It's not surprising to me that a lot of folks can't get into the Song of Fire and Ice series. I'm one of those who is totally nuts about it, but I think it appeals to a fairly narrow range of fan. You almost have to be a lifetime Dungeon Master (read: have no real life) to see where this series shines. The plotlines of an FRPG campaign can't be overly prescripted, since you can't predict your player's responses, or even which players will be around next year to affect your ideas. I get that same kind of feel from the Martin series. I'm sure he has some very specific ideas on how it all ends, but in many of the plotlines it seems as if he lets it unfold without preconception, as it would in real life.

Reading this series has been like throwing a handful of pebbles into a pond and watching how the overlapping ripples interact with each other. Would that I could weave a tapestry that broad into my own fantasy world. It is the D&D campaign raised to a professional art form. To be able to give your characters consistency whilst retaining enough depth to be realistically human (or whatever) is something I have been trying to learn for 25 years. He makes it seem maddeningly easy. His mixing of traditional fantasy themes with original plotlnes is also a balance us DM geeks aspire towards. If I had any talent, this would be the series (even more so than Tolkien) that I would like to have written.

To everyone on this thread: THANK YOU!!! As you see from the above, I'm mostly a diehard sword & sorcery fantasy fan. Following ML for the past month (and especially this thread) has rekindled an interest in mainstream sci-fi that has been luke-warm since Children of Dune came out. I think I'll take the List Below The Fold to Uncle Hugo's next week...

#87 ::: Suzdal ::: (view all by) ::: April 03, 2006, 02:33 PM:

Song of Fire and Ice is the sort of thing you usually can't pay me to read. I rarely read fantasy and when I do it is even more unusual for it to be in the epic sword and sorcery vein. But the series sucked me in immediately and I even bought Feast on in hardcover because I couldn't wait for the paperback. (I'm usually too cheap to buy any new books, much less hardcovers)And no, I've never played D&D or any other RPG.

The funny thing is now I'm trying to recommend it to a true-blue fantasy reading friend of mine and I think he's dragging his heels because it's such a very odd thing for me to like.

However, I don't think Feast shouldn't get the Hugo ... it doesn't work as a standalone book.

#89 ::: abi spots comment spam ::: (view all by) ::: January 12, 2007, 03:17 PM:

Though my first thought was jeans.

#90 ::: abi says neener ::: (view all by) ::: January 12, 2007, 03:18 PM:

Beatcha to it, Serge.

#91 ::: Serge ::: (view all by) ::: January 12, 2007, 03:20 PM:

No you didn't, abi. Nyah nyah to you and loud razzberry sounds.

#92 ::: Serge ::: (view all by) ::: January 12, 2007, 03:27 PM:

OK, abi, I concede, you beat me by maybe one second. Bleh.

#93 ::: abi graciously accepts Serge's bleh ::: (view all by) ::: January 12, 2007, 03:32 PM:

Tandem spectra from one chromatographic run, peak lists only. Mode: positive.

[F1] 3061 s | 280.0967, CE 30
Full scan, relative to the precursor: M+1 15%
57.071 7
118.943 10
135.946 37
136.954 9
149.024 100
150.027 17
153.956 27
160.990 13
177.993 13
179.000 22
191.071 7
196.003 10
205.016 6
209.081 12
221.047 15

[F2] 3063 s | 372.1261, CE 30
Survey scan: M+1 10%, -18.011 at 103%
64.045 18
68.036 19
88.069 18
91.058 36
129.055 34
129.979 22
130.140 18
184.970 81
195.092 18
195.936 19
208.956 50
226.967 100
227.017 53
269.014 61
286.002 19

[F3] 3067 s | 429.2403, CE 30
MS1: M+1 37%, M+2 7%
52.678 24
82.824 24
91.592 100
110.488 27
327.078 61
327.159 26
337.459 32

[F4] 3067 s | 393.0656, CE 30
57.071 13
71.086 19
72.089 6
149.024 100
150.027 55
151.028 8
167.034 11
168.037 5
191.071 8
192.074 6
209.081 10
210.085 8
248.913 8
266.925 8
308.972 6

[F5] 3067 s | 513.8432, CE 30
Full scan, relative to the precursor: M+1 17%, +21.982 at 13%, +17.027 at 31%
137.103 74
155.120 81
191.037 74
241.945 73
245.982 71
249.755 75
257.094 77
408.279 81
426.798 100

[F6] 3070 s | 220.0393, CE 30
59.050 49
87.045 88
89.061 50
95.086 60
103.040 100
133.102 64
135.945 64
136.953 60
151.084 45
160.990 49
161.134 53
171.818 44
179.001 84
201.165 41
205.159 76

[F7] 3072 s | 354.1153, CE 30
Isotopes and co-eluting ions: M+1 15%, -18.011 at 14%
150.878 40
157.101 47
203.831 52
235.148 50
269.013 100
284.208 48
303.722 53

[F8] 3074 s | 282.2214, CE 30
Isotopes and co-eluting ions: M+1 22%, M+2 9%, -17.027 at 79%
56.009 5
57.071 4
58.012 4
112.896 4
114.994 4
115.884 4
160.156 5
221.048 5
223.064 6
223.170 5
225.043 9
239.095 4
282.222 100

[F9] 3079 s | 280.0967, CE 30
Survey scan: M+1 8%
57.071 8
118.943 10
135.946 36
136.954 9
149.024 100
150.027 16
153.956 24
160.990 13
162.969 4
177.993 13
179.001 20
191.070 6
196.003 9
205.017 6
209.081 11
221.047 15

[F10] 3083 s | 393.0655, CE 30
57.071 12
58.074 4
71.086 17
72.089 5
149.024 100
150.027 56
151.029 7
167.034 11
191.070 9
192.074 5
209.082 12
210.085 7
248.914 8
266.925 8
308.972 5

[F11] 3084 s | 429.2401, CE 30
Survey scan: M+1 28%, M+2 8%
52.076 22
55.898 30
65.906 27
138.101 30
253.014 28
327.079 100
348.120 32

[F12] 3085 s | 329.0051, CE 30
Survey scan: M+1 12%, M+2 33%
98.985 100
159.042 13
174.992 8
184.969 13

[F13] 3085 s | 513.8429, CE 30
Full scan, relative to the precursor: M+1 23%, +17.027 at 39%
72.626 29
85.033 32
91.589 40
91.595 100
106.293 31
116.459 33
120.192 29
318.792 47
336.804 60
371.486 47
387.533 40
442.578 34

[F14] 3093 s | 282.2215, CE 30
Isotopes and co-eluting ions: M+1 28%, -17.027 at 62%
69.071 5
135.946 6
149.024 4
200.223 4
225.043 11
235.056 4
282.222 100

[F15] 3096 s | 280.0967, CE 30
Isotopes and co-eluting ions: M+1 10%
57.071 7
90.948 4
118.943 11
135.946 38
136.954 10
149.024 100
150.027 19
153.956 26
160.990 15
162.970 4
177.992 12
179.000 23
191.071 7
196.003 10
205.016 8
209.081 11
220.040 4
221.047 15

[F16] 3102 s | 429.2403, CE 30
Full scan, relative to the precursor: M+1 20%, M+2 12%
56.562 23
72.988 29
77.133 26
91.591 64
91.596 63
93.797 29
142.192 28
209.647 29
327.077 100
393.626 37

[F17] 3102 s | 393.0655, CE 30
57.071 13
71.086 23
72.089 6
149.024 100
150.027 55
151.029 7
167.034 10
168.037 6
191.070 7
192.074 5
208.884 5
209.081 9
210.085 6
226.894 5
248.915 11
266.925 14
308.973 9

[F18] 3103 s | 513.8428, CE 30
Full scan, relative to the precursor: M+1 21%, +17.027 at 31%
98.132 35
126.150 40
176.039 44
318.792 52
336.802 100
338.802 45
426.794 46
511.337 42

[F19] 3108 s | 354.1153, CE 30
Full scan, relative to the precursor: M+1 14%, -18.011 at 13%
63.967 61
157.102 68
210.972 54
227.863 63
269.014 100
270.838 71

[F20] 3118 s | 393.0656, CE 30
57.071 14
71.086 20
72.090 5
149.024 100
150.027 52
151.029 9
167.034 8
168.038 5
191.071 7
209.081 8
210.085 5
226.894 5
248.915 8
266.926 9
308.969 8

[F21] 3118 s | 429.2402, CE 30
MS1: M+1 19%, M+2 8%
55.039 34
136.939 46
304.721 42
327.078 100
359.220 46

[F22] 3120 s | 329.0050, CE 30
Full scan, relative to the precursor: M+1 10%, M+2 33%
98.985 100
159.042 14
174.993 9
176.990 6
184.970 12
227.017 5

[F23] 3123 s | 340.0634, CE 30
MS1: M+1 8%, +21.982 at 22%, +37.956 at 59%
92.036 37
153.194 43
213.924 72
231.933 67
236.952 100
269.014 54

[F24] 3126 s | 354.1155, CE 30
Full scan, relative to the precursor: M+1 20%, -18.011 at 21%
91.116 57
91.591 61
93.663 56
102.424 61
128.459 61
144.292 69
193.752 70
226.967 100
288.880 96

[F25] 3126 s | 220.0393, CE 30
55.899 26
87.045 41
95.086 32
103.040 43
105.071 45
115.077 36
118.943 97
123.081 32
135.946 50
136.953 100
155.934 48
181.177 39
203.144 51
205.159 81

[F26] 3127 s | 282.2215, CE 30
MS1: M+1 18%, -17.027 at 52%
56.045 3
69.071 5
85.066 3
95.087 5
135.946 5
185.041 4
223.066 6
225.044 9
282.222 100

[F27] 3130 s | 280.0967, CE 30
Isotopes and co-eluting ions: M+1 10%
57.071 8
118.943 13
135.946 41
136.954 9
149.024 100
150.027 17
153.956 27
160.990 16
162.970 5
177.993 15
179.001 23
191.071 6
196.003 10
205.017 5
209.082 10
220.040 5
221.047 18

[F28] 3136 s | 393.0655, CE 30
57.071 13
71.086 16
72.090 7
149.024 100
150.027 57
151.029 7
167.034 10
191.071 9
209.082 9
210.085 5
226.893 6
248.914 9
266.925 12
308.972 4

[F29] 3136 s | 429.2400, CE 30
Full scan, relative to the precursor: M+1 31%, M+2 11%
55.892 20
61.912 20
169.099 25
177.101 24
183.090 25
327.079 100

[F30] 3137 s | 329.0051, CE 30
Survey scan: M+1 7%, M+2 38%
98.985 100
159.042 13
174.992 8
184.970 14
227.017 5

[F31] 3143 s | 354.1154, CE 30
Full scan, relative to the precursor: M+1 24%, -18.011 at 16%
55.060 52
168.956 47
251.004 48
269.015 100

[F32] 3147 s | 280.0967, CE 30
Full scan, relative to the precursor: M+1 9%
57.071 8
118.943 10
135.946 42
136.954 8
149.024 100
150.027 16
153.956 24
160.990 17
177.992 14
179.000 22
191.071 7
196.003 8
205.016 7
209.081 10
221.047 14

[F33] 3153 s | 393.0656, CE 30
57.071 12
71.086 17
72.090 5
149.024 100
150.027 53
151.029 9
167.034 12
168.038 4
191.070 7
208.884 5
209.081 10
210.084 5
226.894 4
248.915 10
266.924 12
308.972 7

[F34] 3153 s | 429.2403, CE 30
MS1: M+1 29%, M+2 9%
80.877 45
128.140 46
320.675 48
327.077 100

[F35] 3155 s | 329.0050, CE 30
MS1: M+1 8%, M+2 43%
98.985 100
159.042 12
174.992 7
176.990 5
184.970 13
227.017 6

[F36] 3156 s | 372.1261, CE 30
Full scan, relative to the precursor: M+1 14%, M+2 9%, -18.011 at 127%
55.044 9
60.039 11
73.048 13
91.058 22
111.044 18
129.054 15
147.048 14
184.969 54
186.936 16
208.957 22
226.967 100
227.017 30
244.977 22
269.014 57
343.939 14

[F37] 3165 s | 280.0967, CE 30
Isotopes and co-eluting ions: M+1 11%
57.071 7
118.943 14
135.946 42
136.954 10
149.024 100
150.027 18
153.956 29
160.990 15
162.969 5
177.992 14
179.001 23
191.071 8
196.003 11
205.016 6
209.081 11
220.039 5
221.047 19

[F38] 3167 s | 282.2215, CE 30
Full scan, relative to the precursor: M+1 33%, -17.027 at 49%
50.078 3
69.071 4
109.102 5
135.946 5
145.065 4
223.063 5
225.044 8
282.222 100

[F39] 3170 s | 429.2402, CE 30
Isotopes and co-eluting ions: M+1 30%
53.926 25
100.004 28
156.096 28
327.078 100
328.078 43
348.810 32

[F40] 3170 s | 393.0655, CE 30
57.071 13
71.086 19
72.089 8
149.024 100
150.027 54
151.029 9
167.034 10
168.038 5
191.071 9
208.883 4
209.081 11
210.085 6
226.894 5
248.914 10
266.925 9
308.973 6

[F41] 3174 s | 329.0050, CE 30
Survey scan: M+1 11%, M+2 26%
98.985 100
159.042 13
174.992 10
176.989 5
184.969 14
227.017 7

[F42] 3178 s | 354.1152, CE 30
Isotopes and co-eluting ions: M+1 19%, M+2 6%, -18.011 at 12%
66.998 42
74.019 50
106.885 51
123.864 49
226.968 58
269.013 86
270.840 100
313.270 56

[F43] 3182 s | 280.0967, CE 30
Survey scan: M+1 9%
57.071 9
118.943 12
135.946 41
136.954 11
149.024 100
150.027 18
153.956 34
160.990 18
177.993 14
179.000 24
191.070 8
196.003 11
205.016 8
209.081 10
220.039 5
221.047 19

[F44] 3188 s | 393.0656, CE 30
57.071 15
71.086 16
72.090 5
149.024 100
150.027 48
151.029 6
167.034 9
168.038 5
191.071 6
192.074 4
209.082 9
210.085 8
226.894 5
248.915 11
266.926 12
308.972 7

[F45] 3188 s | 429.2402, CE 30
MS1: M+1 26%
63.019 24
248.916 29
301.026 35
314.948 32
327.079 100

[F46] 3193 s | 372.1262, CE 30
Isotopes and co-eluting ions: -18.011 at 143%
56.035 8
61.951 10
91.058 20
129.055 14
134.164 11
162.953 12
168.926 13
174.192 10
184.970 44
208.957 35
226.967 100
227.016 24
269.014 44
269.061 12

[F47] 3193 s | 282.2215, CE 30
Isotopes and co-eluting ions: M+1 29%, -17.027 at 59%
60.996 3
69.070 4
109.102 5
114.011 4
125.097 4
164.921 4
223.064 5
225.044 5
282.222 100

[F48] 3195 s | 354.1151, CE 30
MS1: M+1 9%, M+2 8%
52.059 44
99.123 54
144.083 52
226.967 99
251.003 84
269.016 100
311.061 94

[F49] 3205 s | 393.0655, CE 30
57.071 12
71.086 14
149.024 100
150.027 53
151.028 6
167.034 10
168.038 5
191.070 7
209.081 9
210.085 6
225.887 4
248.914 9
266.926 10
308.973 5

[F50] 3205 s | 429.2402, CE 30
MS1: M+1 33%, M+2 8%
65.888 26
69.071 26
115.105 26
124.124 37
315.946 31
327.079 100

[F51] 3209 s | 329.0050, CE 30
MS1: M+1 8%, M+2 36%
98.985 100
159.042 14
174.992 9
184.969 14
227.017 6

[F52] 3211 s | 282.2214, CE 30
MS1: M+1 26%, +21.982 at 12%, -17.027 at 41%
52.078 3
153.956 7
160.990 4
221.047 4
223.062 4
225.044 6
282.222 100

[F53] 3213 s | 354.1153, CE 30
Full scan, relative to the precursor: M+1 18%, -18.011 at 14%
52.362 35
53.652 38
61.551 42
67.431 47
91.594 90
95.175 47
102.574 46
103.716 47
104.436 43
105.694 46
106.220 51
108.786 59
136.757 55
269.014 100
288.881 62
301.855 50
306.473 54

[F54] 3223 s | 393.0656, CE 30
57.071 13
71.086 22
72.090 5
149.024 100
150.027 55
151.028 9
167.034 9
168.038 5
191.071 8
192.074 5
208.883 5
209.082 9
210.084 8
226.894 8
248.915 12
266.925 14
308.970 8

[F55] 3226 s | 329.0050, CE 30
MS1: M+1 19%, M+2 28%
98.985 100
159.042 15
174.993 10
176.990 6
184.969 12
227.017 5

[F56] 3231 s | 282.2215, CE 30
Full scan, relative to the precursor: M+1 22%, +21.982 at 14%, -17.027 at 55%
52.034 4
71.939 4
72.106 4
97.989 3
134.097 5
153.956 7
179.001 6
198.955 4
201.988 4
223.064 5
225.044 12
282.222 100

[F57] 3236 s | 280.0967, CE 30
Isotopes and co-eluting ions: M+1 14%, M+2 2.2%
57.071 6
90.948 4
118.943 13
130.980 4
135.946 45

And repeats her "neener". It's been a long week.

#94 ::: Serge ::: (view all by) ::: January 12, 2007, 03:34 PM:

I am so humiliated. Being beaten by a girl. My masculinity will never recover.

#95 ::: abi ::: (view all by) ::: January 12, 2007, 03:36 PM:

ROTFLMAO, Serge.

#97 ::: Serge ::: (view all by) ::: January 12, 2007, 03:42 PM:

Silliness, around here, Xopher? Never. Never? Well, hardly ever.

#99 ::: Xopher, while delighted to have handed abi a triumph, sees her :-P and raises her a :-P~~~ ::: (view all by) ::: January 12, 2007, 03:50 PM:

I wrote so little they rewarded me
By giving me a statuette of James Tiptree!

#100 ::: abi is astonished at Xopher's curly beard ::: (view all by) ::: January 12, 2007, 03:54 PM:

I wrote in cliches, so it's mine
The statue of RA Heinlein!

Then I got worse, and was rewarded with
Another of EE Doc Smith!

At last I cracked, and went quite daft
And finished the set with HP Lovecraft.

So write ye well, or else, you see,
You'll get a statuette of me!

#101 ::: justin ::: (view all by) ::: January 12, 2007, 04:19 PM:

you make my day, abi.

#102 ::: Teresa Nielsen Hayden ::: (view all by) ::: January 12, 2007, 04:50 PM:

This is funnier than the Nazi raccoons.

#103 ::: Serge ::: (view all by) ::: January 12, 2007, 04:55 PM:

All hail abi!

#104 ::: Fiendish Writer ::: (view all by) ::: January 12, 2007, 04:59 PM:

*admires abi's performance*

#106 ::: Aconite reminds Xopher he must blow up his secret lair now that he has been defeated ::: (view all by) ::: January 12, 2007, 06:01 PM:

SLSIA

#107 ::: Nancy C ::: (view all by) ::: January 12, 2007, 06:16 PM:

Xopher has no feet!

#108 ::: abi ::: (view all by) ::: January 12, 2007, 08:57 PM:

Are they toe-tally gone? Will the wounds heel?

(I could have gone on with those couplets, but I went off and had an evening doing jigsaws with the Hub. This was probably for the best. But I am glad they were amusing.)

#109 ::: Nancy C ::: (view all by) ::: January 12, 2007, 09:14 PM:

Oh my sole! There's something fishy about these puns....

#110 ::: Fragano Ledgister ::: (view all by) ::: January 13, 2007, 10:33 AM:

So Xopher has beaten Shoeless Joe Jackson?

#111 ::: Mongoose sees spam ::: (view all by) ::: November 26, 2013, 01:14 PM:

Kill it with fire!

Welcome to Making Light's comment section. The moderators are Avram Grumer, Jim Macdonald, Teresa & Patrick Nielsen Hayden, and Abi Sutherland. Abi is the moderator most frequently onsite. She's also the kindest. Teresa is the theoretician. Are you feeling lucky?

If you are a spammer, your fate is in the hands of Jim Macdonald, and your foot shall slide in due time.

Comments containing more than seven URLs will be held for approval. If you want to comment on a thread that's been closed, please post to the most recent "Open Thread" discussion.

You can subscribe (via RSS) to this particular comment thread. (If this option is baffling, here's a quick introduction.)

Post a comment.
(Real e-mail addresses and URLs only, please.)

HTML Tags:
<strong>Strong</strong> = Strong
<em>Emphasized</em> = Emphasized
<a href="http://www.url.com">Linked text</a> = Linked text

Spelling reference:
Tolkien. Minuscule. Gandhi. Millennium. Delany. Embarrassment. Publishers Weekly. Occurrence. Asimov. Weird. Connoisseur. Accommodate. Hierarchy. Deity. Etiquette. Pharaoh. Teresa. Its. Macdonald. Nielsen Hayden. It's. Fluorosphere. Barack. More here.















(You must preview before posting.)

Dire legal notice
Making Light copyright 2001, 2002, 2003, 2004, 2005, 2006, 2007, 2008, 2009, 2010, 2011, 2012 by Patrick & Teresa Nielsen Hayden. All rights reserved.